Betty Clooney Center
for Persons with Traumatic Brain Injury (TBI)
The Betty Clooney Center (BCC), located near Los Angeles, California, has been serving the needs of persons with Traumatic Brain Injury (TBI) since 1983. The Center is a program of the Betty Clooney Foundation for Persons with Brain Injury. The Foundation was named in memory of Betty Clooney, who was Nick Clooney and Rosemary Clooney's younger sister, and the aunt of George Clooney. Betty died of an aneurysm in 1976.
As a result of Bettyâ€™s death, the Clooney family decided to establish a Brain Injury Center that addresses the needs of survivors of cognitive disabilities caused by traumatic brain injury, strokes, aneurisms, brain tumors, brain storms, brain cancer, and brain damage from trauma, age and other neurological injuries.
The Clooney family created a Center where a variety of rehabilitative classes, support groups, training events, vocational services, and assessments are provided to people who have sustained a traumatic brain injury.
The Betty Clooney Center for Persons with Traumatic Brain Injury, a wonderful community organization, has been fortunate enough to have the help of family members of people with traumatic brain injury, volunteers, and TBI professionals from the medical, social service, cultural arts and therapeutic industries. If our website doesnâ€™t answer your questions, please use the "Contact BCC" page to send us your questions.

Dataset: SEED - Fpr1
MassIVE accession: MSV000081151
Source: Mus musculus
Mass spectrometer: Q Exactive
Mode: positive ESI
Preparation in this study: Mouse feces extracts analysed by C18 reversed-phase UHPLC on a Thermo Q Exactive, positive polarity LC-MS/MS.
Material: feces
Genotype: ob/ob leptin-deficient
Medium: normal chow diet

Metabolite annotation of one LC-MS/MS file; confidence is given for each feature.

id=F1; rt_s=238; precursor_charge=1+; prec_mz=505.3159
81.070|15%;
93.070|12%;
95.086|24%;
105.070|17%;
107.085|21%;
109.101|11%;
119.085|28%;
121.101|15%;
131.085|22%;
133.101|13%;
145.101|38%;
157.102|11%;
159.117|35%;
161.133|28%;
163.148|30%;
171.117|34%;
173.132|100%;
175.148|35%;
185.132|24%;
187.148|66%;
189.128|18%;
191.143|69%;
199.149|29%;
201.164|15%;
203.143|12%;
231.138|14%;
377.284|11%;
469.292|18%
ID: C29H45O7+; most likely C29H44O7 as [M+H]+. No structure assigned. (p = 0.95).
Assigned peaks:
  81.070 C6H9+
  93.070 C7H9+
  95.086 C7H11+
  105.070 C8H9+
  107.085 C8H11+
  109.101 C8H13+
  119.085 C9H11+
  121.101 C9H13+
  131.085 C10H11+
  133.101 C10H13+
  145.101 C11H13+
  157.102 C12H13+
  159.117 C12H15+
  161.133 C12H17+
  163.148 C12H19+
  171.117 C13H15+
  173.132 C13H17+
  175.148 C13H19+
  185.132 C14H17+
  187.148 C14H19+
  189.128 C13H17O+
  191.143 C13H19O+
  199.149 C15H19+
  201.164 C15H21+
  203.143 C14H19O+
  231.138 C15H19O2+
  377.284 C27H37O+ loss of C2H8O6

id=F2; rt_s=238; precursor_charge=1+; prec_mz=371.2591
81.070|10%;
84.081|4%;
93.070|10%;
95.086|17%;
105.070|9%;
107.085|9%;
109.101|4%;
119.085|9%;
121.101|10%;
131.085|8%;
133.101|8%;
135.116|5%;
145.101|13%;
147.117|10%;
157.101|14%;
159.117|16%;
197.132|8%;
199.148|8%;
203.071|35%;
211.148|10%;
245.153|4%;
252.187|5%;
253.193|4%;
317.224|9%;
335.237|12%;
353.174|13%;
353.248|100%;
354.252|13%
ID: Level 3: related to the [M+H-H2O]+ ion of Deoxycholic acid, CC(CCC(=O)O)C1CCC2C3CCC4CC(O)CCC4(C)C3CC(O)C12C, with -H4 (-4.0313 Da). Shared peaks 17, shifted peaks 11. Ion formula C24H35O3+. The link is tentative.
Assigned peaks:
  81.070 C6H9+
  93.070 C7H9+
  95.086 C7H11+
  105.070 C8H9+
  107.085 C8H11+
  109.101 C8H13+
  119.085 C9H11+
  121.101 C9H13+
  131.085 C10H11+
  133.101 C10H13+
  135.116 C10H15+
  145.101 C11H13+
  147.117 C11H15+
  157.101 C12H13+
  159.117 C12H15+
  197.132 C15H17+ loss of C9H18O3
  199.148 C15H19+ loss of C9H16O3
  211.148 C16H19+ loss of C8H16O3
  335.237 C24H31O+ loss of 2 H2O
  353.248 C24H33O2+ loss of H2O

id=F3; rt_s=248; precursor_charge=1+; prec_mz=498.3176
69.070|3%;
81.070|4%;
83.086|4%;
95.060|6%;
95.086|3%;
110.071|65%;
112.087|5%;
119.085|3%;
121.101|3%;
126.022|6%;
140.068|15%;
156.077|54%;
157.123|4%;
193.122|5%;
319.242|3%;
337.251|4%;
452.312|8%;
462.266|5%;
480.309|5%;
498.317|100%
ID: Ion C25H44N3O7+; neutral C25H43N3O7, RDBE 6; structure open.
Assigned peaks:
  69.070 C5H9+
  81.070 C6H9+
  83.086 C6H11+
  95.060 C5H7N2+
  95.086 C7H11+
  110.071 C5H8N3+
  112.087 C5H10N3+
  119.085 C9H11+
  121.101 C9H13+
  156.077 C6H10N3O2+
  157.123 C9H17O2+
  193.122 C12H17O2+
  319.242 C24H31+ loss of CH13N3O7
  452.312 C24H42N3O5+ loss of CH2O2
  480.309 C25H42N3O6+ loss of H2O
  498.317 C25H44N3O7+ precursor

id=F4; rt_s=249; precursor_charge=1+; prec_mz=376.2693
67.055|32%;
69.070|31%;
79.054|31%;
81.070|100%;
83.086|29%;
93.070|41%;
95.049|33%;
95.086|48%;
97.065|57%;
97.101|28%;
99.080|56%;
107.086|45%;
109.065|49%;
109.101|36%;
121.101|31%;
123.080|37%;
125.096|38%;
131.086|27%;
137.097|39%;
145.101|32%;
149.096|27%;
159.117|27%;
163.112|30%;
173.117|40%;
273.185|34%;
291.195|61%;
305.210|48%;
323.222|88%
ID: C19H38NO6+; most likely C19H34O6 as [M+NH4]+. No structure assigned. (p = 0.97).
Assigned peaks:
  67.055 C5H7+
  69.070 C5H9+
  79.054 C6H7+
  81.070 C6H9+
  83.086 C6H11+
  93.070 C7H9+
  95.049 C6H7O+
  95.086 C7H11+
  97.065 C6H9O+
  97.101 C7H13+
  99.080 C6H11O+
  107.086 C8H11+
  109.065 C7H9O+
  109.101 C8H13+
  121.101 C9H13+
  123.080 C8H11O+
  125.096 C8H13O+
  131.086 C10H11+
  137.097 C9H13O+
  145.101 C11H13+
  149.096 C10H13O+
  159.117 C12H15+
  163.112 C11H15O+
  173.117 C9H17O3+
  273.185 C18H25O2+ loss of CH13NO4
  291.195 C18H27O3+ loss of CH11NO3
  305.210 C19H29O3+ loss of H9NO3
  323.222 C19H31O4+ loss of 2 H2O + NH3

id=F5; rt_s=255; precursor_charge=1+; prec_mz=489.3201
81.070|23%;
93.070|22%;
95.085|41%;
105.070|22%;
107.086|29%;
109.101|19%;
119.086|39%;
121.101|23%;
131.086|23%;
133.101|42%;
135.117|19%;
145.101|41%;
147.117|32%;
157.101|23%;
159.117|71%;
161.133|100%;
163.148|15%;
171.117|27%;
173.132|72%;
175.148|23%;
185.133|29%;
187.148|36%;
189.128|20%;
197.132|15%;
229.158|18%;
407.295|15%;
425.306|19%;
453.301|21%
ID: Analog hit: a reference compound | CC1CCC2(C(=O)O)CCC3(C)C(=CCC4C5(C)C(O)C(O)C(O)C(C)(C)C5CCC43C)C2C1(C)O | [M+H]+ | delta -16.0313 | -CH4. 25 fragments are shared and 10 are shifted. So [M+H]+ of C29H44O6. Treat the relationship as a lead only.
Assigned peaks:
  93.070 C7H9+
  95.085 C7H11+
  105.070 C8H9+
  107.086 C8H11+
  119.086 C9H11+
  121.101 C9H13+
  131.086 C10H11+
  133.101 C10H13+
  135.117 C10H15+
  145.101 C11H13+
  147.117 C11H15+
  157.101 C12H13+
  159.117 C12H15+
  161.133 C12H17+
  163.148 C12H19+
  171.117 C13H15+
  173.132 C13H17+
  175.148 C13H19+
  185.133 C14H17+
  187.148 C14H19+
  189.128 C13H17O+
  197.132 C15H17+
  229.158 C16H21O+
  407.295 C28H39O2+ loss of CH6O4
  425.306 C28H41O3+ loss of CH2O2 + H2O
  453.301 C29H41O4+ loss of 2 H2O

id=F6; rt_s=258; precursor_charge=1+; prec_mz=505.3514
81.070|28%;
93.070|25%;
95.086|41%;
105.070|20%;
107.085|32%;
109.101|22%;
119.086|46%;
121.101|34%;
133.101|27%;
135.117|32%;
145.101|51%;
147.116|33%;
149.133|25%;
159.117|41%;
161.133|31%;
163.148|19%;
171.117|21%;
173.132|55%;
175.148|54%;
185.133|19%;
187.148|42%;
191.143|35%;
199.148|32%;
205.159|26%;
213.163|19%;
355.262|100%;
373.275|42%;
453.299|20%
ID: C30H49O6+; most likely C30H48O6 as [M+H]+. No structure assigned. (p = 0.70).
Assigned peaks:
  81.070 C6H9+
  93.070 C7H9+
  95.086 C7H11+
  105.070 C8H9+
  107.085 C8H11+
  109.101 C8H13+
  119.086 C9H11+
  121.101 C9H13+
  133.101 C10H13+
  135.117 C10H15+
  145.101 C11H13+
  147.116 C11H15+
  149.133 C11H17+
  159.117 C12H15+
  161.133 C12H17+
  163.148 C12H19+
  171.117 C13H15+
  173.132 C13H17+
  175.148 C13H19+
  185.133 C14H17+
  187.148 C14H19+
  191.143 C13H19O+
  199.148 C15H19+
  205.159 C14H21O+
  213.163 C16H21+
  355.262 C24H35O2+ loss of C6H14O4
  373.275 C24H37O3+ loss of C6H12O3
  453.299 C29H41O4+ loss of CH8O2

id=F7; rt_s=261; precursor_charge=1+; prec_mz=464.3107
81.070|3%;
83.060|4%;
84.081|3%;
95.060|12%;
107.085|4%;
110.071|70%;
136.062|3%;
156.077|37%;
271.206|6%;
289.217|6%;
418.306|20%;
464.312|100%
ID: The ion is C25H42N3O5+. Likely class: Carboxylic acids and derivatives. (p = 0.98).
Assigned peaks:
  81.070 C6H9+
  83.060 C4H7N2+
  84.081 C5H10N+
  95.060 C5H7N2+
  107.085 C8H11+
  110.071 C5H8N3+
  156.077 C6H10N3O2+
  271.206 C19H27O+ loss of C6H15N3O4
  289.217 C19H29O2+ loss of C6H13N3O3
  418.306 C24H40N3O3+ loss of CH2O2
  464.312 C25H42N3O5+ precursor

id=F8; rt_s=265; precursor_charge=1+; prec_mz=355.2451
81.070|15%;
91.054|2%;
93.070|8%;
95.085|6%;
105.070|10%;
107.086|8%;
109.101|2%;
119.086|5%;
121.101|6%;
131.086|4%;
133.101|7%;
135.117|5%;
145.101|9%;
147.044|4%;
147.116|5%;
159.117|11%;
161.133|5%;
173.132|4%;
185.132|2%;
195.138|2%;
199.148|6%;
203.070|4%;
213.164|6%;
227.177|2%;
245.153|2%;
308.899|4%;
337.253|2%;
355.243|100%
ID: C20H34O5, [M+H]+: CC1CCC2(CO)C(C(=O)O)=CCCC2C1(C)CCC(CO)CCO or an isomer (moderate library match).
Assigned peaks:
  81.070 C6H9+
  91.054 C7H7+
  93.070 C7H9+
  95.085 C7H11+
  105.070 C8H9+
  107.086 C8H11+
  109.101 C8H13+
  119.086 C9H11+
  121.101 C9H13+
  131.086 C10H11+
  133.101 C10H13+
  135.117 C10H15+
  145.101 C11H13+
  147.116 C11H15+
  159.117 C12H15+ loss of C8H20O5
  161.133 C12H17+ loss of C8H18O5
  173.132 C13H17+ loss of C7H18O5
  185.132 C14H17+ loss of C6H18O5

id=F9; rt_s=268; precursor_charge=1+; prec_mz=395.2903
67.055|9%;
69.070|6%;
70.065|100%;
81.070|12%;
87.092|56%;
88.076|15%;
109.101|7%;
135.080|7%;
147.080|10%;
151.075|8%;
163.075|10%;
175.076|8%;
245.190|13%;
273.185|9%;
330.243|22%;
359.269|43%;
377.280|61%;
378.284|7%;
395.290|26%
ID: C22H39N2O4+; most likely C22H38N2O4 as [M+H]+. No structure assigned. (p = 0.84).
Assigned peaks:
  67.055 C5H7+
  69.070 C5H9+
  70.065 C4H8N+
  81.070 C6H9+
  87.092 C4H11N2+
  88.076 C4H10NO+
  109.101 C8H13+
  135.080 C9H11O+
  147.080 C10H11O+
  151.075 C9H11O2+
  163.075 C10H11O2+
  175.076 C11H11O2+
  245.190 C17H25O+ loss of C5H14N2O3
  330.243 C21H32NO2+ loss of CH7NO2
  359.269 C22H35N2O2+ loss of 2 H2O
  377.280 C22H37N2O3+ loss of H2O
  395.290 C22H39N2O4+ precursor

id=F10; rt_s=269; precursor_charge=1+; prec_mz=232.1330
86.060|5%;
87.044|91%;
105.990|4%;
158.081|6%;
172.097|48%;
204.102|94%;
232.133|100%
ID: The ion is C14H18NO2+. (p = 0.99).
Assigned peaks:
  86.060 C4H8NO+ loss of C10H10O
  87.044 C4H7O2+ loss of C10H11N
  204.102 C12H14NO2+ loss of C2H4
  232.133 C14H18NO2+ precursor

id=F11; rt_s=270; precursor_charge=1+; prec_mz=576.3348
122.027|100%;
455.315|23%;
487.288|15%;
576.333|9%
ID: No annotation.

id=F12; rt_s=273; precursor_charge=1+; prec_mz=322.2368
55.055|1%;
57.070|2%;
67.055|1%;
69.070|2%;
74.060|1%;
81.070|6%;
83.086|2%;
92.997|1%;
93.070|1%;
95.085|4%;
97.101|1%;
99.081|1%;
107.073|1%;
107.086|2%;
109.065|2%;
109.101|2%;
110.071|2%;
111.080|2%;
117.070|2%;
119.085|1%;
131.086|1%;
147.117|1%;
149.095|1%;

Executive director David Morrissey, US International Council on Disabilities
Executive director David Morrissey, MPS the US International Council on Disabilities will speak about‘Convention on the Rights of Persons with Disabilities CRPD) and the importance of it to all people with disabities now in 2014!
The United States signed the CRPD in 2009. On December 4, 2012 the United States Senate considered the ratification of the CRPD but fell 5 votes short of the super majority vote required. The media coverage of the Senate's failure to ratify the disability treaty has been overwhelming and the CRPD's Senate leaders remain committed to bringing the disability treaty up in the 113th Congress.
What is the “Disability Treaty?”
The Disability Treaty (known as the Convention on the Rights of Persons with Disabilities,“CRPD”) is an international treaty that was inspired by U.S. leadership in recognizing the rights of people with disabilities. Why should the Senate vote for ratification?
The Senate needs to fight for the 57.8 million Americans with disabilities, 5.5 million disabled American veterans, and the 1 billion people with disabilities around the world and vote to ratify the CRPD.
Who supports ratification of the disability treaty?
Ratification of the CRPD is supported by hundreds of disability organizations, civil rights groups, faith organizations, veterans groups, and major business groups including the Chamber of Commerce.